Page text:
Color also makes a difference. Generally, lighter colors tend to fade faster than darker colors, especially whites, yellows, greens and reds. For a tattoo that lasts as long as possible without fading, choosing rich, pigmented colors or black and gray is your best bet.
Do your research before getting a piece done, so you know how to evaluate ink. You can then chat with the parlor staff and see what type of ink it uses and how that aligns with your research.
Placement on Your Body
If you’ve placed your tattoo somewhere where it’ll rub against clothing or another part of your body, it’ll fade faster. Just like pants fade where your legs touch, your tattoo will deteriorate as a result of friction.
Between the fingers, inside of the arm, or any place where your clothes constrict will be more prone to fading.
Natural Aging Process
The skin over your tattoo is what determines the quality over time. It’s like a screen protecting the image. Just like a window that isn’t properly cleaned and has scratches, the screen of your skin will filter the tattoo.
As you age, the elasticity of your skin changes, meaning your tattoo will usually show signs of fading when your skin begins to change as you get old.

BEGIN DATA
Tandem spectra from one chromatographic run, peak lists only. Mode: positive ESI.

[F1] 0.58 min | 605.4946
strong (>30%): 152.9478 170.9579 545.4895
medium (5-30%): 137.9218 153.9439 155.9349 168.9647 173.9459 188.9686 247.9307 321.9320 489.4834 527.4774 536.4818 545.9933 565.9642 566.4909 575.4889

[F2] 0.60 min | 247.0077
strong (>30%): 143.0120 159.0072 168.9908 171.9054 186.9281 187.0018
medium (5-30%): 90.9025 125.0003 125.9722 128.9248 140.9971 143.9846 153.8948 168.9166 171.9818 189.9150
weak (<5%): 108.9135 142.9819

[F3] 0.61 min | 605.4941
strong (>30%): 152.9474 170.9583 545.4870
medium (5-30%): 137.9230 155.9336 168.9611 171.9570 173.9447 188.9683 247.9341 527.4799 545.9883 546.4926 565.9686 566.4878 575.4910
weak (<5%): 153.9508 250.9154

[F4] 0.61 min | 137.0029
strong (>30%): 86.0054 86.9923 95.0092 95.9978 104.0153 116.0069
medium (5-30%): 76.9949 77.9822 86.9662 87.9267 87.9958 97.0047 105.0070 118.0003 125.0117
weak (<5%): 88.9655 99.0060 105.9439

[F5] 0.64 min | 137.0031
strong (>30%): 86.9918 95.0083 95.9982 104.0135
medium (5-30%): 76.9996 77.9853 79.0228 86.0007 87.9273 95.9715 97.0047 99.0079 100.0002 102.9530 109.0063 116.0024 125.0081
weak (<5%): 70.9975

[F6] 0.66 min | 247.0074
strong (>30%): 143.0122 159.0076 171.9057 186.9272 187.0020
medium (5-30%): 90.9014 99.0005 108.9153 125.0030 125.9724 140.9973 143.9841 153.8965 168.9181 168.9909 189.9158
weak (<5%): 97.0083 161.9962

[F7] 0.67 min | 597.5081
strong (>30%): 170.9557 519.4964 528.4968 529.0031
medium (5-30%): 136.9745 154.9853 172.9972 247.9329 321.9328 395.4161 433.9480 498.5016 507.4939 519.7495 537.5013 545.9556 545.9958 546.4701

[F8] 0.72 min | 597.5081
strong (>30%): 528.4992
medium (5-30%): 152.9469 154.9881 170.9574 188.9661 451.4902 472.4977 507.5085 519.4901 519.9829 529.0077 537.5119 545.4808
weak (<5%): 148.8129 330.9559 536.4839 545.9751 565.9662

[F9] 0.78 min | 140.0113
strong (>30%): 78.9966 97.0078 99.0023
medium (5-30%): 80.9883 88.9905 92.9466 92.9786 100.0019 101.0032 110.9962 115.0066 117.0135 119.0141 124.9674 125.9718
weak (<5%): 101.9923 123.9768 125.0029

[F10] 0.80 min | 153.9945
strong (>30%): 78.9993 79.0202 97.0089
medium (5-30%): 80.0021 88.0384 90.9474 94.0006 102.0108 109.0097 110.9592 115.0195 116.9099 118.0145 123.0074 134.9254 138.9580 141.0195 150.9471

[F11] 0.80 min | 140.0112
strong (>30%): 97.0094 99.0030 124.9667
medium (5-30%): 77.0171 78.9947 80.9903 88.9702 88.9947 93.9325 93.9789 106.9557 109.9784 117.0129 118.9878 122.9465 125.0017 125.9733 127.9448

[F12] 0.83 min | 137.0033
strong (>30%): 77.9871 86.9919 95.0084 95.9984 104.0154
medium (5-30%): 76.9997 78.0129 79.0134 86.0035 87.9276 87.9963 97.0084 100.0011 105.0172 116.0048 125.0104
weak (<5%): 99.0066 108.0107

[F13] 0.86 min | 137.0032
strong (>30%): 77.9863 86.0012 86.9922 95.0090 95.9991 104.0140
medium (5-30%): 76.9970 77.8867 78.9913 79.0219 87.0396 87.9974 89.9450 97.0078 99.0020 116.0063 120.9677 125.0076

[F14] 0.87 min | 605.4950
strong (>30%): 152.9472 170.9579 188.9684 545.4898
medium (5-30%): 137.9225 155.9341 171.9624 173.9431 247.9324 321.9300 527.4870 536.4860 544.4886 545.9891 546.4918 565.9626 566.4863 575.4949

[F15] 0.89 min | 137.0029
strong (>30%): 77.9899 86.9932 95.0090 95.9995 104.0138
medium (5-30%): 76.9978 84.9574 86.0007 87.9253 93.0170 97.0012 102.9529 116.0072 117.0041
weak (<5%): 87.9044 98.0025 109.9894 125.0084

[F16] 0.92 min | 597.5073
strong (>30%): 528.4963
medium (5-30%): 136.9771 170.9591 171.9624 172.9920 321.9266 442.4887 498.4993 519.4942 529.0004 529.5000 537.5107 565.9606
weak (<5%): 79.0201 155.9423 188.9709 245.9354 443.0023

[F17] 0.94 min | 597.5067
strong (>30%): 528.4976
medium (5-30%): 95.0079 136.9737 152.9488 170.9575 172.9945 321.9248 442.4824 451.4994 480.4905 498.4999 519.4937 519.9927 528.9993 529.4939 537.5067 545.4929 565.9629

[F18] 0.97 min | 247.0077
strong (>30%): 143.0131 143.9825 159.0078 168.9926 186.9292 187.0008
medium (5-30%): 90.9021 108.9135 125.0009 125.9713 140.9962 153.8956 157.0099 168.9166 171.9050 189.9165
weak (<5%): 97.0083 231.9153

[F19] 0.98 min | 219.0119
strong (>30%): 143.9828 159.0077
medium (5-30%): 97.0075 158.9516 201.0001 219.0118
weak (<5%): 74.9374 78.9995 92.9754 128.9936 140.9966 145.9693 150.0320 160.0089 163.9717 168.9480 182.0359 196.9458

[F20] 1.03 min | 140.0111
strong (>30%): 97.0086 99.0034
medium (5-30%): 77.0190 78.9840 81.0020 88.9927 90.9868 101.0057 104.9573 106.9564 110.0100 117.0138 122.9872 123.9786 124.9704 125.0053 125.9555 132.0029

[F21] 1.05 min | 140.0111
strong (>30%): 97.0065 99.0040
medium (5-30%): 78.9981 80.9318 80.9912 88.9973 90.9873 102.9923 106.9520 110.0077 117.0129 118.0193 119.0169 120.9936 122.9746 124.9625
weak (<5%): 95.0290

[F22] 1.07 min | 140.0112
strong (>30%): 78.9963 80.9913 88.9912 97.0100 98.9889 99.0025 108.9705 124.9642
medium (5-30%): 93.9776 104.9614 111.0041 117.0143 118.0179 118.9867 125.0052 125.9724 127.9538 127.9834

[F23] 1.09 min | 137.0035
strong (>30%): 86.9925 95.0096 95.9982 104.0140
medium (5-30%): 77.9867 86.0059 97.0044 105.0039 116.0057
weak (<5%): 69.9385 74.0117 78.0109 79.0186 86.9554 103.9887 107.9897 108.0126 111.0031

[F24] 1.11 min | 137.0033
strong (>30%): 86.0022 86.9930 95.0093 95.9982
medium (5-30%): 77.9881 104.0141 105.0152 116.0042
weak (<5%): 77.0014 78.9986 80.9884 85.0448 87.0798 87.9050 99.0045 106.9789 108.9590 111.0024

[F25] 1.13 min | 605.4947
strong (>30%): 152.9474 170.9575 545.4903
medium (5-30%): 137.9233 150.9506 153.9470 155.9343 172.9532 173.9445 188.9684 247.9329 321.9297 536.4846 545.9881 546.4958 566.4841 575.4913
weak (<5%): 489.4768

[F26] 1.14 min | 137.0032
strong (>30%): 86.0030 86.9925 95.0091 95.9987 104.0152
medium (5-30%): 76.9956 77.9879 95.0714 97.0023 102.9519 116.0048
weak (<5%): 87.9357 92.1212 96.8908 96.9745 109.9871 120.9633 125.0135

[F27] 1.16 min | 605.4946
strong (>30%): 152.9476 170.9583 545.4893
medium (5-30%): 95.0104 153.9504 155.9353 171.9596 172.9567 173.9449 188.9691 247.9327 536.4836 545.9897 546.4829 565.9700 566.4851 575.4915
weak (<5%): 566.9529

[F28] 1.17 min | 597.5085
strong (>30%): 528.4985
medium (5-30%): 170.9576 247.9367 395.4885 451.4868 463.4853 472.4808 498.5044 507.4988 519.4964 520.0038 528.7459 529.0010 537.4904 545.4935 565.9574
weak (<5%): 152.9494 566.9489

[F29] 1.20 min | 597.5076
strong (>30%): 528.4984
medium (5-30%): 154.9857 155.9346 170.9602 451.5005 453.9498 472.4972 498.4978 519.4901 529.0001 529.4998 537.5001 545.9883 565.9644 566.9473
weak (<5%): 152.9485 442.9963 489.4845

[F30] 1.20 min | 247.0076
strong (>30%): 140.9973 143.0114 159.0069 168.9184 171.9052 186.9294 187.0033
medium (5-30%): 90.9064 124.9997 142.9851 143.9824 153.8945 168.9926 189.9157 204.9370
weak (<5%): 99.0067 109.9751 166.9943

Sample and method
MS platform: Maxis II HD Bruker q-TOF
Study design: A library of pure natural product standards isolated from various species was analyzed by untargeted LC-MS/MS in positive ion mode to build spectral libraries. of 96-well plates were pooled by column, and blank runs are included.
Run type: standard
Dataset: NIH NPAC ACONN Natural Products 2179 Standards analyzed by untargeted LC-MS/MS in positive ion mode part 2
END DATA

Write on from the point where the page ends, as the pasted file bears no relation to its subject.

Moisturize and take care of your skin to mitigate the problem. A good tattoo lotion should help to lock in moisture and nutrients to keep the tattoo looking more vibrant for longer.
The best tattoo lotion I’ve ever personally used is a vegan-friendly aftercare product called After Inked Tattoo Aftercare Lotion. This stuff works amazingly well during the healing process; not only by keeping your tattoo really well hydrated but also by soothing any annoying itching and irritation. When using it from the very start of the healing process, this lotion will help to decrease tattoo healing times and work towards eliminating any lingering dryness and scabbing.
Don’t worry though – tattoos can still age great as you get older; they don’t all turn into unrecognizable blurry smudges, partly due to great advancements in tattoo inks in recent years.
Touch It Up
If time hasn’t been kind to your tattoo, it’s never usually completely unsalvageable. Take your worn-out ink to a good tattoo artist and they should be able to touch up the area and revitalize it back to possibly even better than it looked originally!
No Such Thing as an Ageless Tattoo
If you’re on the fence about getting a tattoo, checking out a gallery of faded and aged tattoos might be a useful activity for you to test your resolve. Tattoos will never look perfect all the time, but then, nothing does. Going into your tattoo session knowing this will prevent disappointment afterward, but know that you can prevent your tattoo from fading.
Take care of them with proper aftercare, moisturized skin, reduced sun exposure and a quality artist, and they’ll last longer. Treat them poorly, and it’ll show.